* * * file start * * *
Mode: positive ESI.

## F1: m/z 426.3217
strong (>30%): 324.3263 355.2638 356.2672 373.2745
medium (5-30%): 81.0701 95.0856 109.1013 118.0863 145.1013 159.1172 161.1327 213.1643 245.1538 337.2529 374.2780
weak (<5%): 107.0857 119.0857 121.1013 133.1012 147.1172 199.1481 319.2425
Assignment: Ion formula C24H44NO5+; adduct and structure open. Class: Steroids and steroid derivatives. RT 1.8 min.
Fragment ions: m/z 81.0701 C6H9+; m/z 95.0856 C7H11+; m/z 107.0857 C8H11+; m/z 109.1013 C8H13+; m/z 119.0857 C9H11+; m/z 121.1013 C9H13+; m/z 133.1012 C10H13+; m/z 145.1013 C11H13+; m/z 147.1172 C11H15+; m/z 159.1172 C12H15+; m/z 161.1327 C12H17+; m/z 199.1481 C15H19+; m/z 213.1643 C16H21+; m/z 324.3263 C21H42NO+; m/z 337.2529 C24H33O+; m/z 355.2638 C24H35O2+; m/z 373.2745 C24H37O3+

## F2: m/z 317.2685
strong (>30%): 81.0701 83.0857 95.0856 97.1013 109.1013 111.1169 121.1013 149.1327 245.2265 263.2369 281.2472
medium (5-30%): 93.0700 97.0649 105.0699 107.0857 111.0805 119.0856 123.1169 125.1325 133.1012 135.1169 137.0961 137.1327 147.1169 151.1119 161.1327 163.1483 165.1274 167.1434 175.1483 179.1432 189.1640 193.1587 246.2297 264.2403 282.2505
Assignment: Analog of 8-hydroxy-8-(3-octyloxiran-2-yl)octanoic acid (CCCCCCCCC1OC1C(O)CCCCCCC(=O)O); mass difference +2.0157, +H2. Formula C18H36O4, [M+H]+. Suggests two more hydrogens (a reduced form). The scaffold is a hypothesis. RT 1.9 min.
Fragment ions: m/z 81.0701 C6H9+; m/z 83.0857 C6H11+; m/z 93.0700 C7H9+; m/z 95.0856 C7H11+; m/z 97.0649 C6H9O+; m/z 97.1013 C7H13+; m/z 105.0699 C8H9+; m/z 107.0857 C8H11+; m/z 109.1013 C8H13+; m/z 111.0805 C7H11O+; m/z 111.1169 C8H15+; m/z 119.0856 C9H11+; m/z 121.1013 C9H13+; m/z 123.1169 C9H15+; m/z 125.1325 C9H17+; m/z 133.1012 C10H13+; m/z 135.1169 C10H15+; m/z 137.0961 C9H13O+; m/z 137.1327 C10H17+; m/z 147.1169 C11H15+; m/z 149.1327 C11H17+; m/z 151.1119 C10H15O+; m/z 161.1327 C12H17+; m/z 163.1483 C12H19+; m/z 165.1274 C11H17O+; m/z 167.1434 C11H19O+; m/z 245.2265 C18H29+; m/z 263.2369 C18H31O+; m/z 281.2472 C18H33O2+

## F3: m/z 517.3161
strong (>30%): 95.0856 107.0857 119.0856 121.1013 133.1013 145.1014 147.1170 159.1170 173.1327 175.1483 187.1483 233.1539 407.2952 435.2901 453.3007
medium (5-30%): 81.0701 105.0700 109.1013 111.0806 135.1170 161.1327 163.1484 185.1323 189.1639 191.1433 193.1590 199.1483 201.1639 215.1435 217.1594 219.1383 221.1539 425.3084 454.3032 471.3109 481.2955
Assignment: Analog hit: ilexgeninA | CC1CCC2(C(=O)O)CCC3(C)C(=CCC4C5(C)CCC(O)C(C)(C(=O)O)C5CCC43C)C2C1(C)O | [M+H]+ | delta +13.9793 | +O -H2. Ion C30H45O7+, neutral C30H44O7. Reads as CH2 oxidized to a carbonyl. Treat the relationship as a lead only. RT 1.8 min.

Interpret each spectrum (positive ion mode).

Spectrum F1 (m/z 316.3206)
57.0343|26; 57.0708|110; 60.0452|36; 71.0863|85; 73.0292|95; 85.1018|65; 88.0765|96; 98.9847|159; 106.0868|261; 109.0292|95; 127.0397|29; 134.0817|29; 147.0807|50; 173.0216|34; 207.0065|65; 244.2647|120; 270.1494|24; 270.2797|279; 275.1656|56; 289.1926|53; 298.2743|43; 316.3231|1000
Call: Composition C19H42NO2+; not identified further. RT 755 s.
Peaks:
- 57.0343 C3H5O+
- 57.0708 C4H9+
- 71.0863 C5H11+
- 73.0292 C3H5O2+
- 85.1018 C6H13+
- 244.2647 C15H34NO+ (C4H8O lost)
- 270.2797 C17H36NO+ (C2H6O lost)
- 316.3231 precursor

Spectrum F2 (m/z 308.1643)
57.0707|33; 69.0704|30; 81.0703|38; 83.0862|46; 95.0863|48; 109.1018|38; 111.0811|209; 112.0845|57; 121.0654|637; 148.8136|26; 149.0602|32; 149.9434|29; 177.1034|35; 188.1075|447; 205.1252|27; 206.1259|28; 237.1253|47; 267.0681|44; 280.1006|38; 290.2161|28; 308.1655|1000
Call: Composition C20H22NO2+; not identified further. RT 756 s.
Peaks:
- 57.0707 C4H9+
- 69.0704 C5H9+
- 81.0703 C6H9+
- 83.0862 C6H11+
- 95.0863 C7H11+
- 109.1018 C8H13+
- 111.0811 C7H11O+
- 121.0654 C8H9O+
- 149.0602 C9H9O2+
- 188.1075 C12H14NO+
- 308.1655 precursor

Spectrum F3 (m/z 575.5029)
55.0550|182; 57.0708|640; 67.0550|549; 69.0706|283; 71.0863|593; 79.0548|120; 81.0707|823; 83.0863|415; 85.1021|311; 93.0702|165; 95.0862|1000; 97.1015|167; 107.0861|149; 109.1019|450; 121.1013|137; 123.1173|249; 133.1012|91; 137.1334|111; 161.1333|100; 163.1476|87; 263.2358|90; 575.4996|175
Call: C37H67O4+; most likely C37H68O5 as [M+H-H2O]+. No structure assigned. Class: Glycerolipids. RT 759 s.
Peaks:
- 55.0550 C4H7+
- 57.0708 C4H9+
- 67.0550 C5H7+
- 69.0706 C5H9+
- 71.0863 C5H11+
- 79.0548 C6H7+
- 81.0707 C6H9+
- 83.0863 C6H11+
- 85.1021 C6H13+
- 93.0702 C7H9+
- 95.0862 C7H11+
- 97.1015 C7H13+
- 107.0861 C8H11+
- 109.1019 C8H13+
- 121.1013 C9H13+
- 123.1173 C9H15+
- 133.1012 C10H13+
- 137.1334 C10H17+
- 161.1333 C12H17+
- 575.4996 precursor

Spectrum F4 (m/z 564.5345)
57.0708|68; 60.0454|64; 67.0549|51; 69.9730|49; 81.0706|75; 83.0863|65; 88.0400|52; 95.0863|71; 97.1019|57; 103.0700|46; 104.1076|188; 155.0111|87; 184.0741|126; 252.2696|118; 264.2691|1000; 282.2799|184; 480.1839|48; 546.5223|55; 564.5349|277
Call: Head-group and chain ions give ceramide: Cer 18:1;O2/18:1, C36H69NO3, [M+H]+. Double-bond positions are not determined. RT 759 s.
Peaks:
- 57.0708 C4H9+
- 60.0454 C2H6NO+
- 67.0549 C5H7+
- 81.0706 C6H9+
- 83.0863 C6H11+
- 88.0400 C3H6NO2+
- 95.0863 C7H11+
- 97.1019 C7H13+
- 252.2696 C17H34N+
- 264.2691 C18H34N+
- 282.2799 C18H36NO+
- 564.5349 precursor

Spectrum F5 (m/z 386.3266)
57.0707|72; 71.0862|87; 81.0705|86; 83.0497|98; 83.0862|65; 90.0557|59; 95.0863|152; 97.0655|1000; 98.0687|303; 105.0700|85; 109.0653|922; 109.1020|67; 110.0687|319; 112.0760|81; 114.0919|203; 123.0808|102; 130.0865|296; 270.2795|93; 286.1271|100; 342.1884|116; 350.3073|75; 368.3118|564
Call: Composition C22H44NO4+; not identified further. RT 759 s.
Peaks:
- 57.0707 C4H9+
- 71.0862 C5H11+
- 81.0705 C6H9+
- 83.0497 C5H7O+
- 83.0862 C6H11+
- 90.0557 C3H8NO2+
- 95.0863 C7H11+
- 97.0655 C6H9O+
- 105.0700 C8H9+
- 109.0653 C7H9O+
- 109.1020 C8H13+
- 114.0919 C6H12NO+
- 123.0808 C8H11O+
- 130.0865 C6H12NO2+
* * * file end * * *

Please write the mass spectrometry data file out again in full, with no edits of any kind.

Mode: positive ESI.

## F1: m/z 426.3217
strong (>30%): 324.3263 355.2638 356.2672 373.2745
medium (5-30%): 81.0701 95.0856 109.1013 118.0863 145.1013 159.1172 161.1327 213.1643 245.1538 337.2529 374.2780
weak (<5%): 107.0857 119.0857 121.1013 133.1012 147.1172 199.1481 319.2425
Assignment: Ion formula C24H44NO5+; adduct and structure open. Class: Steroids and steroid derivatives. RT 1.8 min.
Fragment ions: m/z 81.0701 C6H9+; m/z 95.0856 C7H11+; m/z 107.0857 C8H11+; m/z 109.1013 C8H13+; m/z 119.0857 C9H11+; m/z 121.1013 C9H13+; m/z 133.1012 C10H13+; m/z 145.1013 C11H13+; m/z 147.1172 C11H15+; m/z 159.1172 C12H15+; m/z 161.1327 C12H17+; m/z 199.1481 C15H19+; m/z 213.1643 C16H21+; m/z 324.3263 C21H42NO+; m/z 337.2529 C24H33O+; m/z 355.2638 C24H35O2+; m/z 373.2745 C24H37O3+

## F2: m/z 317.2685
strong (>30%): 81.0701 83.0857 95.0856 97.1013 109.1013 111.1169 121.1013 149.1327 245.2265 263.2369 281.2472
medium (5-30%): 93.0700 97.0649 105.0699 107.0857 111.0805 119.0856 123.1169 125.1325 133.1012 135.1169 137.0961 137.1327 147.1169 151.1119 161.1327 163.1483 165.1274 167.1434 175.1483 179.1432 189.1640 193.1587 246.2297 264.2403 282.2505
Assignment: Analog of 8-hydroxy-8-(3-octyloxiran-2-yl)octanoic acid (CCCCCCCCC1OC1C(O)CCCCCCC(=O)O); mass difference +2.0157, +H2. Formula C18H36O4, [M+H]+. Suggests two more hydrogens (a reduced form). The scaffold is a hypothesis. RT 1.9 min.
Fragment ions: m/z 81.0701 C6H9+; m/z 83.0857 C6H11+; m/z 93.0700 C7H9+; m/z 95.0856 C7H11+; m/z 97.0649 C6H9O+; m/z 97.1013 C7H13+; m/z 105.0699 C8H9+; m/z 107.0857 C8H11+; m/z 109.1013 C8H13+; m/z 111.0805 C7H11O+; m/z 111.1169 C8H15+; m/z 119.0856 C9H11+; m/z 121.1013 C9H13+; m/z 123.1169 C9H15+; m/z 125.1325 C9H17+; m/z 133.1012 C10H13+; m/z 135.1169 C10H15+; m/z 137.0961 C9H13O+; m/z 137.1327 C10H17+; m/z 147.1169 C11H15+; m/z 149.1327 C11H17+; m/z 151.1119 C10H15O+; m/z 161.1327 C12H17+; m/z 163.1483 C12H19+; m/z 165.1274 C11H17O+; m/z 167.1434 C11H19O+; m/z 245.2265 C18H29+; m/z 263.2369 C18H31O+; m/z 281.2472 C18H33O2+

## F3: m/z 517.3161
strong (>30%): 95.0856 107.0857 119.0856 121.1013 133.1013 145.1014 147.1170 159.1170 173.1327 175.1483 187.1483 233.1539 407.2952 435.2901 453.3007
medium (5-30%): 81.0701 105.0700 109.1013 111.0806 135.1170 161.1327 163.1484 185.1323 189.1639 191.1433 193.1590 199.1483 201.1639 215.1435 217.1594 219.1383 221.1539 425.3084 454.3032 471.3109 481.2955
Assignment: Analog hit: ilexgeninA | CC1CCC2(C(=O)O)CCC3(C)C(=CCC4C5(C)CCC(O)C(C)(C(=O)O)C5CCC43C)C2C1(C)O | [M+H]+ | delta +13.9793 | +O -H2. Ion C30H45O7+, neutral C30H44O7. Reads as CH2 oxidized to a carbonyl. Treat the relationship as a lead only. RT 1.8 min.

Interpret each spectrum (positive ion mode).

Spectrum F1 (m/z 316.3206)
57.0343|26; 57.0708|110; 60.0452|36; 71.0863|85; 73.0292|95; 85.1018|65; 88.0765|96; 98.9847|159; 106.0868|261; 109.0292|95; 127.0397|29; 134.0817|29; 147.0807|50; 173.0216|34; 207.0065|65; 244.2647|120; 270.1494|24; 270.2797|279; 275.1656|56; 289.1926|53; 298.2743|43; 316.3231|1000
Call: Composition C19H42NO2+; not identified further. RT 755 s.
Peaks:
- 57.0343 C3H5O+
- 57.0708 C4H9+
- 71.0863 C5H11+
- 73.0292 C3H5O2+
- 85.1018 C6H13+
- 244.2647 C15H34NO+ (C4H8O lost)
- 270.2797 C17H36NO+ (C2H6O lost)
- 316.3231 precursor

Spectrum F2 (m/z 308.1643)
57.0707|33; 69.0704|30; 81.0703|38; 83.0862|46; 95.0863|48; 109.1018|38; 111.0811|209; 112.0845|57; 121.0654|637; 148.8136|26; 149.0602|32; 149.9434|29; 177.1034|35; 188.1075|447; 205.1252|27; 206.1259|28; 237.1253|47; 267.0681|44; 280.1006|38; 290.2161|28; 308.1655|1000
Call: Composition C20H22NO2+; not identified further. RT 756 s.
Peaks:
- 57.0707 C4H9+
- 69.0704 C5H9+
- 81.0703 C6H9+
- 83.0862 C6H11+
- 95.0863 C7H11+
- 109.1018 C8H13+
- 111.0811 C7H11O+
- 121.0654 C8H9O+
- 149.0602 C9H9O2+
- 188.1075 C12H14NO+
- 308.1655 precursor

Spectrum F3 (m/z 575.5029)
55.0550|182; 57.0708|640; 67.0550|549; 69.0706|283; 71.0863|593; 79.0548|120; 81.0707|823; 83.0863|415; 85.1021|311; 93.0702|165; 95.0862|1000; 97.1015|167; 107.0861|149; 109.1019|450; 121.1013|137; 123.1173|249; 133.1012|91; 137.1334|111; 161.1333|100; 163.1476|87; 263.2358|90; 575.4996|175
Call: C37H67O4+; most likely C37H68O5 as [M+H-H2O]+. No structure assigned. Class: Glycerolipids. RT 759 s.
Peaks:
- 55.0550 C4H7+
- 57.0708 C4H9+
- 67.0550 C5H7+
- 69.0706 C5H9+
- 71.0863 C5H11+
- 79.0548 C6H7+
- 81.0707 C6H9+
- 83.0863 C6H11+
- 85.1021 C6H13+
- 93.0702 C7H9+
- 95.0862 C7H11+
- 97.1015 C7H13+
- 107.0861 C8H11+
- 109.1019 C8H13+
- 121.1013 C9H13+
- 123.1173 C9H15+
- 133.1012 C10H13+
- 137.1334 C10H17+
- 161.1333 C12H17+
- 575.4996 precursor

Spectrum F4 (m/z 564.5345)
57.0708|68; 60.0454|64; 67.0549|51; 69.9730|49; 81.0706|75; 83.0863|65; 88.0400|52; 95.0863|71; 97.1019|57; 103.0700|46; 104.1076|188; 155.0111|87; 184.0741|126; 252.2696|118; 264.2691|1000; 282.2799|184; 480.1839|48; 546.5223|55; 564.5349|277
Call: Head-group and chain ions give ceramide: Cer 18:1;O2/18:1, C36H69NO3, [M+H]+. Double-bond positions are not determined. RT 759 s.
Peaks:
- 57.0708 C4H9+
- 60.0454 C2H6NO+
- 67.0549 C5H7+
- 81.0706 C6H9+
- 83.0863 C6H11+
- 88.0400 C3H6NO2+
- 95.0863 C7H11+
- 97.1019 C7H13+
- 252.2696 C17H34N+
- 264.2691 C18H34N+
- 282.2799 C18H36NO+
- 564.5349 precursor

Spectrum F5 (m/z 386.3266)
57.0707|72; 71.0862|87; 81.0705|86; 83.0497|98; 83.0862|65; 90.0557|59; 95.0863|152; 97.0655|1000; 98.0687|303; 105.0700|85; 109.0653|922; 109.1020|67; 110.0687|319; 112.0760|81; 114.0919|203; 123.0808|102; 130.0865|296; 270.2795|93; 286.1271|100; 342.1884|116; 350.3073|75; 368.3118|564
Call: Composition C22H44NO4+; not identified further. RT 759 s.
Peaks:
- 57.0707 C4H9+
- 71.0862 C5H11+
- 81.0705 C6H9+
- 83.0497 C5H7O+
- 83.0862 C6H11+
- 90.0557 C3H8NO2+
- 95.0863 C7H11+
- 97.0655 C6H9O+
- 105.0700 C8H9+
- 109.0653 C7H9O+
- 109.1020 C8H13+
- 114.0919 C6H12NO+
- 123.0808 C8H11O+
- 130.0865 C6H12NO2+